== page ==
QotD: Extraterrestrial Contact Version

Do you believe there is intelligent life on other planets?

What a strange QotD, especially when I had just finished a book last week that I had wanted to post about.

Eifelheim

Michael Flynn

Eifelheim is a book by Michael Flynn and is unusual science fiction book because it takes place in the Middle Ages.  In it, an erudite parish priest in a small, isolated Black Forest hamlet discovers and ultimately befriends aliens (“classic Greys” by description) who have crash-landed in nearby woods.  The story goes back and forth between then and the modern world, where a researcher who has figured out that something’s amiss in Eifelheim’s history, but doesn’t know what it is, digs in deep to try and piece it together.

Of the two settings, the 14th century village makes for much more interesting reading and more compelling characters.  Initially a story of fear that turns to a détente and finally to respect and friendship, the unlikely protagonists help one another through a difficult winter where the humans are at risk to The Black Death, and the aliens at risk by trying to live on an un-natural ecosystem.

It's a pretty good book: I loved the beginning tension of the book, the end was very satisfying – the middle wandered a bit and I didn’t care that much about the “modern” people, and maybe things fit together a little too conveniently.  One of the more interesting aspects is that the priest seeks and allows the conversion of aliens to Christianity.  There wasn’t a lot of theology tossed about, but it made me think of another book of a similar theme that I'd read a couple of years ago…

 

The Sparrow

Mary Doria Russell

Mary Doria Russell's book “The Sparrow” is a fascinating book in which WE are the ones making first contact to an alien civilization.  After detecting signals from another world, Earth’s governments debate a course of action.  The Jesuit Order of the Catholic Church however decides that they are called on to act as Missionaries to this new world, much in the same way that Spanish and French Missionaries lead much of the colonization of the Western hemisphere in the 16th century after the initial voyages of discovery.  They use the considerable resources of the Church to beat the secular governments to the punch.

The story follows the Mission and centers on the priest who is the spiritual head of it.  Because of the inability to communicate at long distances, the Mission is sent and must find its own way.  Early in the book, you learn that the priest returns a devastated and broken man.  The story is gripping and heart-rending as it is played out both in the “present” day and in reflection of what befell the Mission (you are reminded that a lot of earthly Missions ended with the Missionaries all dead).  The characters are well-established and the philosophy of what the discovery of an alien civilization would mean for the world’s religions is thought-provokingly covered.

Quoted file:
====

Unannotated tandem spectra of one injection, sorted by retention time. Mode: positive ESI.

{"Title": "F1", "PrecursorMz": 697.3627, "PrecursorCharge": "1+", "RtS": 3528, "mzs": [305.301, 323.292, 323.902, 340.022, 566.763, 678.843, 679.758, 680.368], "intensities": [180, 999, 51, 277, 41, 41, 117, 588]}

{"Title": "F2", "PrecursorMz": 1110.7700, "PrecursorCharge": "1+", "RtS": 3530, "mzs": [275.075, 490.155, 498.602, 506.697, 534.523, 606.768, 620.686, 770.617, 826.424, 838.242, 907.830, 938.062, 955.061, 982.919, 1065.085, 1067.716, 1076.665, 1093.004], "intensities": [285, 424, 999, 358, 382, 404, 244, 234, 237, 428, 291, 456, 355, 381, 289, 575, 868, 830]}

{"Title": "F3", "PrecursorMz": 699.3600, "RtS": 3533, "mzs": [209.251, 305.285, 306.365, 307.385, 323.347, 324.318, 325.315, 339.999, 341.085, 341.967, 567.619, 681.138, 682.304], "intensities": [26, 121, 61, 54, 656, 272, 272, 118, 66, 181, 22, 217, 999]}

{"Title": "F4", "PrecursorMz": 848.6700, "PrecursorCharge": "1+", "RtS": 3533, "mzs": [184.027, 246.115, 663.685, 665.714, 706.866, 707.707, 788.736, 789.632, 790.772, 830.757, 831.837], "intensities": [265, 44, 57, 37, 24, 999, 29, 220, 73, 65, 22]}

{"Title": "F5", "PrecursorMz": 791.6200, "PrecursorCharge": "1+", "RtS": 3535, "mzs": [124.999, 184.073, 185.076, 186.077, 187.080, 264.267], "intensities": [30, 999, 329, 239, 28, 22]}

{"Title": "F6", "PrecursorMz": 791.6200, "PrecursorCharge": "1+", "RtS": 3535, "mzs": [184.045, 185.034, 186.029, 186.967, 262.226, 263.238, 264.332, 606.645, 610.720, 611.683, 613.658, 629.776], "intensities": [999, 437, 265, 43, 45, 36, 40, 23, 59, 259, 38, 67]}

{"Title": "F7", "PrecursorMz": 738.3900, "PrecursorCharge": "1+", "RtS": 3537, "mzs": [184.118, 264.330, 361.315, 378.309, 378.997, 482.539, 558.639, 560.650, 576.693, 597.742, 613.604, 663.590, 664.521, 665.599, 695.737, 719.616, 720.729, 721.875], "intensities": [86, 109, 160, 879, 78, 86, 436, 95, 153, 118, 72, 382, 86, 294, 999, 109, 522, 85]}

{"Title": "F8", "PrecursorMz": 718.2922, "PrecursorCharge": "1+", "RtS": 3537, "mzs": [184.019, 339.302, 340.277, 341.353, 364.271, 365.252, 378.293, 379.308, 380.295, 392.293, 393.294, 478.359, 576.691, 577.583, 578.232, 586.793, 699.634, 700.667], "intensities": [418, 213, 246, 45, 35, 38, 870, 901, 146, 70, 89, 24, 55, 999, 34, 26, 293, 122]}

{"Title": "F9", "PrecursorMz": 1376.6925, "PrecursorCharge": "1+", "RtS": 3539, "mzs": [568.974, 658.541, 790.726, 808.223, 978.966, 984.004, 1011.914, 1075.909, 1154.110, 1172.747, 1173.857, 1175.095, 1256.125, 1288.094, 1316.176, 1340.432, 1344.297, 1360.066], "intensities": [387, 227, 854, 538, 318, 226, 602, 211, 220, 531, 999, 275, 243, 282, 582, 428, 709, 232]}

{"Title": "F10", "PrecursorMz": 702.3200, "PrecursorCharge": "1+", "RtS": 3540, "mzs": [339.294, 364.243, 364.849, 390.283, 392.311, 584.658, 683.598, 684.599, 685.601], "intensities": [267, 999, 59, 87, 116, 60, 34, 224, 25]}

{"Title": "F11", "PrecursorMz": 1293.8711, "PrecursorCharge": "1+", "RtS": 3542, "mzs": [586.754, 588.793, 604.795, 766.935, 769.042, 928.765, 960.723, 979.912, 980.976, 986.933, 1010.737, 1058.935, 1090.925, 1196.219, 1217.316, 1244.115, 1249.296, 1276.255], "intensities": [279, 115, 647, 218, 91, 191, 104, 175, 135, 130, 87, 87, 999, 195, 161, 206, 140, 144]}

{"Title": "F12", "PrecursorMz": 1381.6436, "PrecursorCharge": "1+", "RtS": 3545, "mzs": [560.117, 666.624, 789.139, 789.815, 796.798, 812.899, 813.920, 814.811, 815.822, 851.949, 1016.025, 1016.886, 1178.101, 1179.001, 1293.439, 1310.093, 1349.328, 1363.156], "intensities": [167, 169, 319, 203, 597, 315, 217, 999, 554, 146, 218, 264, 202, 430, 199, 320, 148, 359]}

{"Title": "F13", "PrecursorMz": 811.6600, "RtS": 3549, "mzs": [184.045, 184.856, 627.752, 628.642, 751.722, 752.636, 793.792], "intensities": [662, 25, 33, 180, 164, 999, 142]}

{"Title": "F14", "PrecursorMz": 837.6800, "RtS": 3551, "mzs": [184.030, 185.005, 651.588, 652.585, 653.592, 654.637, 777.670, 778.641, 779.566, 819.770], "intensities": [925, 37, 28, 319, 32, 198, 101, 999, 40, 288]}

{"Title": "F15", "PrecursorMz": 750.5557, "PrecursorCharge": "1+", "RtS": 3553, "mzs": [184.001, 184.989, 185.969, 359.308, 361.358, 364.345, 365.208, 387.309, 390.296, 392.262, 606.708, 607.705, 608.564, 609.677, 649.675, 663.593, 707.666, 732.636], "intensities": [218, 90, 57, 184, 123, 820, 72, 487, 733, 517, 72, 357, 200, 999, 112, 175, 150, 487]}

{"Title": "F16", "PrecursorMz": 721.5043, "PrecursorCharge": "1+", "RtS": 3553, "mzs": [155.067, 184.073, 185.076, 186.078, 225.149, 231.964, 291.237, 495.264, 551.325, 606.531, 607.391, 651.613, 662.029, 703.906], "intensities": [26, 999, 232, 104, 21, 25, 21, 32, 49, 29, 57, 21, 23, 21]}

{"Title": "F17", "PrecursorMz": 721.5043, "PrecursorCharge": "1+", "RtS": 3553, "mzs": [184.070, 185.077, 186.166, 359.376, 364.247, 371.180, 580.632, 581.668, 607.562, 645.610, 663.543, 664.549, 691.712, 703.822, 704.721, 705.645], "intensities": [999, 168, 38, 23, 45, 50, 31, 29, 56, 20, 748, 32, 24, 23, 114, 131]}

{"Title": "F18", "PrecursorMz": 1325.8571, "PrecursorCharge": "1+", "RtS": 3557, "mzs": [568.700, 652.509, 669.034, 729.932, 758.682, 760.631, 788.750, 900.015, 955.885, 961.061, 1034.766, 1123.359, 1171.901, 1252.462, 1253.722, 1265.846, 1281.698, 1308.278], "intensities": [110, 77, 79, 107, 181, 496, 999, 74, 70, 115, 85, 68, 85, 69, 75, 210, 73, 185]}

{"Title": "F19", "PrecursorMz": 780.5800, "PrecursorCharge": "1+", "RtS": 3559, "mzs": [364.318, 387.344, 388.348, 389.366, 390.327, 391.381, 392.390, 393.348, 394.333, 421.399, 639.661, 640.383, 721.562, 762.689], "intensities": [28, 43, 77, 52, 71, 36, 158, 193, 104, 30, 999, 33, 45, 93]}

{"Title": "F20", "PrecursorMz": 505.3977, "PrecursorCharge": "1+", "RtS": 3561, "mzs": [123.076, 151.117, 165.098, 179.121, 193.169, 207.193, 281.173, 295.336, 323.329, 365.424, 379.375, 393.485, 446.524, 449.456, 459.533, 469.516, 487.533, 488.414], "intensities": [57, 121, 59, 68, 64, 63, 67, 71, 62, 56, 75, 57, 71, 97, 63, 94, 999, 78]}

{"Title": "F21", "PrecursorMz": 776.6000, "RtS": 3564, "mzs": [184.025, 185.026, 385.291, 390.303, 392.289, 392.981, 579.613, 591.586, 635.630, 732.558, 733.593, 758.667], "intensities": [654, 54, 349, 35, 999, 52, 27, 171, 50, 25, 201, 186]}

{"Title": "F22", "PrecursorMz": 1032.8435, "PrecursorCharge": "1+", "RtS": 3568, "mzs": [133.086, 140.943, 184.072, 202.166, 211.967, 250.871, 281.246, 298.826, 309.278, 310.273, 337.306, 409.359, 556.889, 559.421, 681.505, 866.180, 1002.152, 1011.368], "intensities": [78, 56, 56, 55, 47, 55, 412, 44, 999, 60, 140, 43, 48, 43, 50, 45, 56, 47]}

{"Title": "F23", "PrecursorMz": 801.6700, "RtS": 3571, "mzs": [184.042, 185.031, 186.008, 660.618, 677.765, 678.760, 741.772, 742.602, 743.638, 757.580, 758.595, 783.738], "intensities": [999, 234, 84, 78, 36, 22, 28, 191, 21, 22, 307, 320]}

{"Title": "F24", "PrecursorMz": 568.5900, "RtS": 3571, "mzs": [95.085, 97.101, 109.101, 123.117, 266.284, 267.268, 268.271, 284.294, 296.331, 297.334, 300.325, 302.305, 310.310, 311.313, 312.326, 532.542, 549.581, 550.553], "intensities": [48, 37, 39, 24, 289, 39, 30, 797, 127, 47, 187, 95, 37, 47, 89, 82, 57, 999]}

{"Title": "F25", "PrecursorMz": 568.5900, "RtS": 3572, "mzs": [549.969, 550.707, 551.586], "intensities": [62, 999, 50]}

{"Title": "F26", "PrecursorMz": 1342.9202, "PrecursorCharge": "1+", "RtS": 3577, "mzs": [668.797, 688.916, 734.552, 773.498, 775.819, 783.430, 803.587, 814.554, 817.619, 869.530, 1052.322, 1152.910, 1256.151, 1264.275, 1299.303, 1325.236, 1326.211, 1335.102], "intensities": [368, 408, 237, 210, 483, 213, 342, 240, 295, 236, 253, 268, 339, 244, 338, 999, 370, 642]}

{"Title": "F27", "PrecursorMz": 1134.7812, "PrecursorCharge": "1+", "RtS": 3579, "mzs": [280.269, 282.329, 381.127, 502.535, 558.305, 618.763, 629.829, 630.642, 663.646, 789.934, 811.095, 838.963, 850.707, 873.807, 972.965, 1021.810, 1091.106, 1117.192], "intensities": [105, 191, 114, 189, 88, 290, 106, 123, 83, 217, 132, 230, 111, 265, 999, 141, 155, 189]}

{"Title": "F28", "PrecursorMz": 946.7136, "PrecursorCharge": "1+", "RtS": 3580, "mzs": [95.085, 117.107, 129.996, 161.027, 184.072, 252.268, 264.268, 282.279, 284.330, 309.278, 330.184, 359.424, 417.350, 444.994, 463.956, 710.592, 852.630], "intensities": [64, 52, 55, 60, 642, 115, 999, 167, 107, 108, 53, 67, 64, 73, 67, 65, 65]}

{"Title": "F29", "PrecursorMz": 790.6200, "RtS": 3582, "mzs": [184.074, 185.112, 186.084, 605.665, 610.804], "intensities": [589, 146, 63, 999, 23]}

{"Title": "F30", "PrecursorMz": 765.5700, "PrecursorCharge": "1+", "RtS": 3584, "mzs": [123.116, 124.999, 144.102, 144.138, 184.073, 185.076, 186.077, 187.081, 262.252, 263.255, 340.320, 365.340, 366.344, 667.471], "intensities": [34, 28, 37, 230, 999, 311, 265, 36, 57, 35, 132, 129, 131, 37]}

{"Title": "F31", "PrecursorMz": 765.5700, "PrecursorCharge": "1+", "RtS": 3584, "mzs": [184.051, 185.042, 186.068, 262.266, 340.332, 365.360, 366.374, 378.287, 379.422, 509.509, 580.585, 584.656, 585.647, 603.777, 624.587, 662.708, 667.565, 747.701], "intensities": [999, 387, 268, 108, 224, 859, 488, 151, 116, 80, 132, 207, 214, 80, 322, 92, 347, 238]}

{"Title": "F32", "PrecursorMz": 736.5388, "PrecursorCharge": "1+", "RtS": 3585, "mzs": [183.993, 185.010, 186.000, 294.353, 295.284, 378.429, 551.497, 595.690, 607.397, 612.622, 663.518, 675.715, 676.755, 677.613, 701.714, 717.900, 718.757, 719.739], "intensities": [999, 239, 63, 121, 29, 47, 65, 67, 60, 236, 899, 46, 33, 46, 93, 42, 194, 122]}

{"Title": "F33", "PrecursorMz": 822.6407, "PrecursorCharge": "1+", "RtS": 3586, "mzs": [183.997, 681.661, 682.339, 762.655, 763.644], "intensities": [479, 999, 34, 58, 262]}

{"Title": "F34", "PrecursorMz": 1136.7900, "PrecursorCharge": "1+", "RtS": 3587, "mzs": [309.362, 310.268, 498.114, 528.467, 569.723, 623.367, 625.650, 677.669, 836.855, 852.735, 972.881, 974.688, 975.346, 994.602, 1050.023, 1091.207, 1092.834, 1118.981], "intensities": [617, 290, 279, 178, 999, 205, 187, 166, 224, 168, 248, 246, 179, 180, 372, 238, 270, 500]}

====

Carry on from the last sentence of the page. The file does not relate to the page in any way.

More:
Too often in science-fiction religion has no place – depicted too much with simple-minded zealotry, but I thought these two books covered that ground thoughtfully and sympathetically (without being preachy at all).  Overall, both were good reads, and the two together are a very interesting take on the whole “first contact” sub-genre.  Of the two, I recommend “The Sparrow” more – it is a better crafted novel that asks more of its reader.

And as for the QotD, we all know the answer: “Its life Jim, but not as we know it.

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10 thoughts on “QotD: Extraterrestrial Contact Version

  1. When ever my mind wanders to the topic of extra terrestrial life it inevitably wanders to this very topic. What will happen when the, for lack of a better term, cultures collide?It's a topic that will forever fascinate me.

  2. I loved The Sparrow. interestingly enough, another neighbor of mine posted it and its sequel in answer to this very question. Have you read Children of God? it's also very good, if i recall correctly (it's been a few years since i read either of them.)

  3. Hi Steve, I loved "The Sparrow" and your review makes me want to check out "Eifelheim." I've always loved science fiction and fantasy ever since I read "The Hobbit" by myself at age 8… It's always fun to find a new book / author I haven't read who sounds good. Thanks for that.

  4. PS – the sequel to "The Sparrow", the title of which escapes me, explains a LOT about how Emilio Sandoz finds himself in that place where he is devastated and broken, and yet explains it in such a way that the alien character Supaari comes off as way more sympathetic than you might expect, given what happens in the first book. But on balance, I still think the first book is the better of the two.

  5. HI Carole — I'd heard that there was a second book after "The Sparrow", but I sort of wondered if that was a story that was almost better as a stand-alone. It made me think so much, that I don't think I want the answers from the author. Though maybe now that its been a couple of years since I read the first one, I think it could be good to go back and read the second.

  6. Both of these books sound like they would be of interest to me. I've favorited this post so I can return to it when I'm looking for something to read. Thanks for the recommendations.

  7. Pingback: #81 – The Sparrow by Mary Doria Russell « Let's eat, Grandpa! Let's eat Grandpa! (Punctuation saves lives.)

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